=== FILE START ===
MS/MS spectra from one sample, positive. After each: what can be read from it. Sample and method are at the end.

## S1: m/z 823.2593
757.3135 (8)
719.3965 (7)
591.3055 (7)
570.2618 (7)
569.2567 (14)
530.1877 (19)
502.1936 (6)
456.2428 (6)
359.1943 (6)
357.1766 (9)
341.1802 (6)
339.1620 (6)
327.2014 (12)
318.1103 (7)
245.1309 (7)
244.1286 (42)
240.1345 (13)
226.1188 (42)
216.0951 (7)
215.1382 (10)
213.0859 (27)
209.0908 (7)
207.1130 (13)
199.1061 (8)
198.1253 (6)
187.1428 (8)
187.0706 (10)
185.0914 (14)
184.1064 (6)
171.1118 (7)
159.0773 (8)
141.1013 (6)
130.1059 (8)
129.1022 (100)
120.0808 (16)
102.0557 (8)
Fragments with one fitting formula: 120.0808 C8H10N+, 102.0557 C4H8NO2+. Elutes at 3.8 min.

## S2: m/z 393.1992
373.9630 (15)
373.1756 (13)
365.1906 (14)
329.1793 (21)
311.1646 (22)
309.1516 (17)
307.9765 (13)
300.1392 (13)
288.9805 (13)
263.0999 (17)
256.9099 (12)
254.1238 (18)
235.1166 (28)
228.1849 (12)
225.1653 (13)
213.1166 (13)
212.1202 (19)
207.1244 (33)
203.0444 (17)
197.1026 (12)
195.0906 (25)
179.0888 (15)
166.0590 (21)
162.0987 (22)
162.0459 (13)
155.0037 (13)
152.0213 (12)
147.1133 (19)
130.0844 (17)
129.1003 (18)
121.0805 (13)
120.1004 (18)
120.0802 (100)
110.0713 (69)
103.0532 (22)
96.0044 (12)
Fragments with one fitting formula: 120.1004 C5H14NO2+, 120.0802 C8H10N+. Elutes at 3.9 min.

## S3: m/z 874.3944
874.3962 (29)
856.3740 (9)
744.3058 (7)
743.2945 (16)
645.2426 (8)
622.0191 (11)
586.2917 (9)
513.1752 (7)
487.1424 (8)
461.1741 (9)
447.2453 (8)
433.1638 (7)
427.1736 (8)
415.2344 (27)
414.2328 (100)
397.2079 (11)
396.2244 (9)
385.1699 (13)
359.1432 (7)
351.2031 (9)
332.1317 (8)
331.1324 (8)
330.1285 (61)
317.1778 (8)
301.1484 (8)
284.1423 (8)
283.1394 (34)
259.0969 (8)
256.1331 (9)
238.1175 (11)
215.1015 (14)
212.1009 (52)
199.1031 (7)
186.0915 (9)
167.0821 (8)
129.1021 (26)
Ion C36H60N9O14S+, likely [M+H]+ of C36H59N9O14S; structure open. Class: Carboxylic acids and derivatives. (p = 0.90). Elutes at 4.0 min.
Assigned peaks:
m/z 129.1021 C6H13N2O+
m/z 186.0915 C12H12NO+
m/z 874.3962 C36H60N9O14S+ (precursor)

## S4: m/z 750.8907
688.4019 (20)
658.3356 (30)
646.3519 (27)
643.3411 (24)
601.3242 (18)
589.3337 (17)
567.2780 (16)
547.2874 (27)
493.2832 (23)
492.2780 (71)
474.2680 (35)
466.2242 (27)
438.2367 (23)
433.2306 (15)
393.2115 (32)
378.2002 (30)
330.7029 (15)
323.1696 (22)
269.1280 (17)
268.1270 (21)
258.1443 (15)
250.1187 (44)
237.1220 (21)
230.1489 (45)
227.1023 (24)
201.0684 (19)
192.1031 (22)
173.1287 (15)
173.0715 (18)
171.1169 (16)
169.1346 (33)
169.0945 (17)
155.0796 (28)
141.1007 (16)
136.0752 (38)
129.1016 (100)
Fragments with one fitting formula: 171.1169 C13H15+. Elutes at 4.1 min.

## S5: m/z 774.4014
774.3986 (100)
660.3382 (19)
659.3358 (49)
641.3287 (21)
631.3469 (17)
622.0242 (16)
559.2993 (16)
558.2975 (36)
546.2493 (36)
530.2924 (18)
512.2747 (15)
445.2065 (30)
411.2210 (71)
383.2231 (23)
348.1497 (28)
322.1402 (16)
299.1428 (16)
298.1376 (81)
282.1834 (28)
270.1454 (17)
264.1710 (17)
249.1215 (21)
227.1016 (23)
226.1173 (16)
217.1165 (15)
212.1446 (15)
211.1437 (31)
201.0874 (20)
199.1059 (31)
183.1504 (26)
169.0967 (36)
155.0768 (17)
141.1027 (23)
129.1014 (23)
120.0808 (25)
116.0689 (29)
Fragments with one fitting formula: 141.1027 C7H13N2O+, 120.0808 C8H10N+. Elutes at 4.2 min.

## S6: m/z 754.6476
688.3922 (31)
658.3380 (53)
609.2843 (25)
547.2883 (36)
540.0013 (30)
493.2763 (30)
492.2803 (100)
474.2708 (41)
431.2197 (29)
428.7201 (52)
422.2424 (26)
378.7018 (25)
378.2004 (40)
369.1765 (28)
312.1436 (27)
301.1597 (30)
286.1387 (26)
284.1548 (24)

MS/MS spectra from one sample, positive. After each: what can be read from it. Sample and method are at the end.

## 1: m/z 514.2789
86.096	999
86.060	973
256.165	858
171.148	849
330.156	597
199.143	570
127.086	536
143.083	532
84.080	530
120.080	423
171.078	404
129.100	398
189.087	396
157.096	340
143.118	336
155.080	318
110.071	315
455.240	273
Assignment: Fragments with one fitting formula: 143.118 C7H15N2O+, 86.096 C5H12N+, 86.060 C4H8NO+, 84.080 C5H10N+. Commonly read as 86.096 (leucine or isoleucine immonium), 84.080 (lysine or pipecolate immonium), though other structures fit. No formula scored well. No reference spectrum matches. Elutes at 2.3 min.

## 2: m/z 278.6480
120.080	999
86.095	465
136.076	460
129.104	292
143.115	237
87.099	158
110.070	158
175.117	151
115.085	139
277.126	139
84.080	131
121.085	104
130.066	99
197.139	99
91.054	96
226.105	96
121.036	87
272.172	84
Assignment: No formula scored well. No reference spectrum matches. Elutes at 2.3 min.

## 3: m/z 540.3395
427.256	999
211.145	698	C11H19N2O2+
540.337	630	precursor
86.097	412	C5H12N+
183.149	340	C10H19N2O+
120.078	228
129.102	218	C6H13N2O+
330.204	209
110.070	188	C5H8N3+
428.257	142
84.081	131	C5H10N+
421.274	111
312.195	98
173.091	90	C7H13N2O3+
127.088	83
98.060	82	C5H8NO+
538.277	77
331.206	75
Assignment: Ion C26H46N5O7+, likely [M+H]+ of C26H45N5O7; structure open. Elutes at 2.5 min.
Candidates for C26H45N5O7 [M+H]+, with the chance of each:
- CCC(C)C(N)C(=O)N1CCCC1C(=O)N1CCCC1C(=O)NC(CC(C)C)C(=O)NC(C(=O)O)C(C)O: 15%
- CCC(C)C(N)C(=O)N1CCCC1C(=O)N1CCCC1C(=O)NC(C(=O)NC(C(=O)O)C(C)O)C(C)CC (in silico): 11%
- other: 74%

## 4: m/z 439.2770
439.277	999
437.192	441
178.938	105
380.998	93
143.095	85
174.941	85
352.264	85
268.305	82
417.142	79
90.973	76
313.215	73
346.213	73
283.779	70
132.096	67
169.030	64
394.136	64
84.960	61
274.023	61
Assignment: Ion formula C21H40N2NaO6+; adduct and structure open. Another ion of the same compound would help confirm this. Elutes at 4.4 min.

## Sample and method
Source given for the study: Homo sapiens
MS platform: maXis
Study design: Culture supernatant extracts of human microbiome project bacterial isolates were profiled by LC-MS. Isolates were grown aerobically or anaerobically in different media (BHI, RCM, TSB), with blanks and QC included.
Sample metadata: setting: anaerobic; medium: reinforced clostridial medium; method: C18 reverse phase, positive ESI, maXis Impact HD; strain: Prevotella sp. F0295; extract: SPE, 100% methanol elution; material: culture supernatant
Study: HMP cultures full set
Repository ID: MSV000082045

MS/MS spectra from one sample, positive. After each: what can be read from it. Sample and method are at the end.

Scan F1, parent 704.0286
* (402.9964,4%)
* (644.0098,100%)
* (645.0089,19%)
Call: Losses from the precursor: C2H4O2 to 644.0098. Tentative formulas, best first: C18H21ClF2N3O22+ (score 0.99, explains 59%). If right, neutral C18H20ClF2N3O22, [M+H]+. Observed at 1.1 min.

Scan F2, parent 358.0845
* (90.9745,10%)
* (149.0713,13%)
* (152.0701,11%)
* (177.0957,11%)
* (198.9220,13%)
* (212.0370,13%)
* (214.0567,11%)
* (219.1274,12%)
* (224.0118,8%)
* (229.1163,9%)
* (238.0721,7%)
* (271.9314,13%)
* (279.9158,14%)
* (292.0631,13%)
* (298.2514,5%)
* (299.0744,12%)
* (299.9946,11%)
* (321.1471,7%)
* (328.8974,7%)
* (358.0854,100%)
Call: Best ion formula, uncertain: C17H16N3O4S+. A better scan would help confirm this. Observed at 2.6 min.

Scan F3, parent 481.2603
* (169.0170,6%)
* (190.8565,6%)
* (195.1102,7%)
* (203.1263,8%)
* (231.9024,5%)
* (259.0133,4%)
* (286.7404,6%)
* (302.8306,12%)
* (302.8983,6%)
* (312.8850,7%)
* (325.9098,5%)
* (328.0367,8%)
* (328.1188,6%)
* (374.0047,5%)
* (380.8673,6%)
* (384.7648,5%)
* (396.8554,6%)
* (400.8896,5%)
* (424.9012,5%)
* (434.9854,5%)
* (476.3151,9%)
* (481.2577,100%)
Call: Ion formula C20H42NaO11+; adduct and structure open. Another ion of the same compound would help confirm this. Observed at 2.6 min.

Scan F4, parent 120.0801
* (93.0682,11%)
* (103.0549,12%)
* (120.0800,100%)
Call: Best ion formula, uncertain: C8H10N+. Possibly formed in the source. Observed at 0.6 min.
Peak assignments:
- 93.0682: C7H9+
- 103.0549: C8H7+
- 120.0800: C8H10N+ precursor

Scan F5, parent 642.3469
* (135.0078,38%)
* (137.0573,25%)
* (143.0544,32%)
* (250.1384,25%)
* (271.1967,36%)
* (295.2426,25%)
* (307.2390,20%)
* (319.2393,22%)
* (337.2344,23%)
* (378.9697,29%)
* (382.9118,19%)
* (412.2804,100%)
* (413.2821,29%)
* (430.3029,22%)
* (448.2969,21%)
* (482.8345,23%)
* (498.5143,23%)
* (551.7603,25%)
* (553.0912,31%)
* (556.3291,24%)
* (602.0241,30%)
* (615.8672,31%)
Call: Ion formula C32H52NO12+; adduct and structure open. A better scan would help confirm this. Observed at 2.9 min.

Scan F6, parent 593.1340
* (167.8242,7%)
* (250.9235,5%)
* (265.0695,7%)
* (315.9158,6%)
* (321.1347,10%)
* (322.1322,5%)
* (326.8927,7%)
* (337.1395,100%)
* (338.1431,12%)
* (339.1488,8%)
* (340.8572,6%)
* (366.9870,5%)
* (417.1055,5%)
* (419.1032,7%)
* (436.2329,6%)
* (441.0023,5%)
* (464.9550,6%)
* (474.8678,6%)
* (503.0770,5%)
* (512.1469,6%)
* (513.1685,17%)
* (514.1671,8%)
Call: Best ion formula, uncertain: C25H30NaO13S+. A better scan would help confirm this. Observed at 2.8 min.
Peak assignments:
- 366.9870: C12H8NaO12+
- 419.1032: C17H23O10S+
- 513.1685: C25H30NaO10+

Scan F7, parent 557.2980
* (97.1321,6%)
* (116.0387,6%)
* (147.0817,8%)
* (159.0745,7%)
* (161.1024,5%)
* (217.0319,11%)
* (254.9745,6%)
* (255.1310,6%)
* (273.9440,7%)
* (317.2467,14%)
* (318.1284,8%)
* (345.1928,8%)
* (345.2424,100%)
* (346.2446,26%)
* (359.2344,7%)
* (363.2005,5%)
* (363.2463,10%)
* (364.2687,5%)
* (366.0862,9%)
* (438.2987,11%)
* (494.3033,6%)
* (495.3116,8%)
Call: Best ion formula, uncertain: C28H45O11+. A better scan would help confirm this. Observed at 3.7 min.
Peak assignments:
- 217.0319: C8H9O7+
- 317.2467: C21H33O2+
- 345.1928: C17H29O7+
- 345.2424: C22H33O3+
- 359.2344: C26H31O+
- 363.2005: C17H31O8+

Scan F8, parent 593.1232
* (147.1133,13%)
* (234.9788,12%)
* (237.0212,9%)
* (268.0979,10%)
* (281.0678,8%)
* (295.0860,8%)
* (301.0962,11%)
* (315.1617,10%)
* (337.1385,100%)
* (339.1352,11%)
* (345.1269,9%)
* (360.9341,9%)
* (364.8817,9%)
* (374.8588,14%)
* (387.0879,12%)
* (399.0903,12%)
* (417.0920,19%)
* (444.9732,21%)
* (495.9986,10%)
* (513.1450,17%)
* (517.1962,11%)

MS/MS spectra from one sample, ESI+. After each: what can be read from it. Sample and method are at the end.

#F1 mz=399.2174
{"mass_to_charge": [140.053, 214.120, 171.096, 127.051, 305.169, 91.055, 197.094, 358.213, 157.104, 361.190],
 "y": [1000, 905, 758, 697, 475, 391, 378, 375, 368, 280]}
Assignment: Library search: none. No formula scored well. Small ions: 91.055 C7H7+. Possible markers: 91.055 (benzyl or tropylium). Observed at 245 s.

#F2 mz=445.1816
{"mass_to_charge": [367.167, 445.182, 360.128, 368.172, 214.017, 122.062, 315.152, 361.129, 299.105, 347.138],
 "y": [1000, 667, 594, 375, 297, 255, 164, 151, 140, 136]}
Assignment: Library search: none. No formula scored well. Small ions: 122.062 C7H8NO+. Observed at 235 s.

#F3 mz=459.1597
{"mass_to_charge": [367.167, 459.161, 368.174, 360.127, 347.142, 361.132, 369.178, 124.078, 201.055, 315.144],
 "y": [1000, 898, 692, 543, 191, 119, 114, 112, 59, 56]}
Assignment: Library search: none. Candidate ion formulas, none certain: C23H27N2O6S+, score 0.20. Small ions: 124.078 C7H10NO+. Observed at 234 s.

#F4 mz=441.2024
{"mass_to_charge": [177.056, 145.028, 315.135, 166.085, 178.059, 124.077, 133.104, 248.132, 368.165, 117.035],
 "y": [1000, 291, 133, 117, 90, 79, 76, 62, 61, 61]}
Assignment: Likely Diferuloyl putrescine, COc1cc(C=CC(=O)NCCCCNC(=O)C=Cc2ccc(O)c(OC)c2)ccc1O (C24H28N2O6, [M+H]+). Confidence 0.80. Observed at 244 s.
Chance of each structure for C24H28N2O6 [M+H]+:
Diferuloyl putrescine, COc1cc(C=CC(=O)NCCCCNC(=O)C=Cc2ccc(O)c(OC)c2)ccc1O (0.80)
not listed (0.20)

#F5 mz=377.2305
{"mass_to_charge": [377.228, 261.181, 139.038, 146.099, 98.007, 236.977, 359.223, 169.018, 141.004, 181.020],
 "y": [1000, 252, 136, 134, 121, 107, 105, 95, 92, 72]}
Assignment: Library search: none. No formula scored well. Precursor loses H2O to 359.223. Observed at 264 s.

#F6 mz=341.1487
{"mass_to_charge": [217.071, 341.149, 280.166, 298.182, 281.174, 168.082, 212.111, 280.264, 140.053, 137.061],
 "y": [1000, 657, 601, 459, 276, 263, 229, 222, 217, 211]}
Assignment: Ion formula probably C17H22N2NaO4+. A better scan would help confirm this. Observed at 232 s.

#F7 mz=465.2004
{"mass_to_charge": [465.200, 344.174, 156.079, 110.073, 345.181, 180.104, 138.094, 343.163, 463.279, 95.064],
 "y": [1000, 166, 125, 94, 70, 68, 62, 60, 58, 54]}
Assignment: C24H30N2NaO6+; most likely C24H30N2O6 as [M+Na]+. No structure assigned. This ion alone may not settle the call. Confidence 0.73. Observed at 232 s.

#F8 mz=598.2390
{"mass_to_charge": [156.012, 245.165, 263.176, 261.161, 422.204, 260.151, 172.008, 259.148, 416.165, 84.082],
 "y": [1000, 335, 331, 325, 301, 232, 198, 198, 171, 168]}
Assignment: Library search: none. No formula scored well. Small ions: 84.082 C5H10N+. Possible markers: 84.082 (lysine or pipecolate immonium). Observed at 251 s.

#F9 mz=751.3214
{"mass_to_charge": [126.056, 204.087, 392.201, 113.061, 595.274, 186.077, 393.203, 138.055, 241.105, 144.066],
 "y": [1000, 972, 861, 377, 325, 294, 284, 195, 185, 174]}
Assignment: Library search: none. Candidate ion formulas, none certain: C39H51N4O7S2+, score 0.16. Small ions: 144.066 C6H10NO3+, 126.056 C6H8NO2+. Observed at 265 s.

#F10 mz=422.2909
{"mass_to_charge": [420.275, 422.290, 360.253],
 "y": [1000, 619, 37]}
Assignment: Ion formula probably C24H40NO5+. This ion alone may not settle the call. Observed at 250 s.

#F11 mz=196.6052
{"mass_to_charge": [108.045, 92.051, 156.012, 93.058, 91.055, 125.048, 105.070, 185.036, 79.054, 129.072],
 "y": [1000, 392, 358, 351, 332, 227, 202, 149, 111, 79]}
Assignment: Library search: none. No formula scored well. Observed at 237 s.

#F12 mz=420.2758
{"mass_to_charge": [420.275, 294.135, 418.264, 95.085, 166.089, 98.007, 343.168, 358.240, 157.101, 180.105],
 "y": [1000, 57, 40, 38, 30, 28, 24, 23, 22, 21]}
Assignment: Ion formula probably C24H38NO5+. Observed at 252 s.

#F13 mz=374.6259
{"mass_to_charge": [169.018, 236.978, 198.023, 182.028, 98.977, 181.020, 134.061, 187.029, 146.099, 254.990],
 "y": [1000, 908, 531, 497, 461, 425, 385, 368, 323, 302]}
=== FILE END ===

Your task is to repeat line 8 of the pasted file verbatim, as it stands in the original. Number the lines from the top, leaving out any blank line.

530.1877 (19)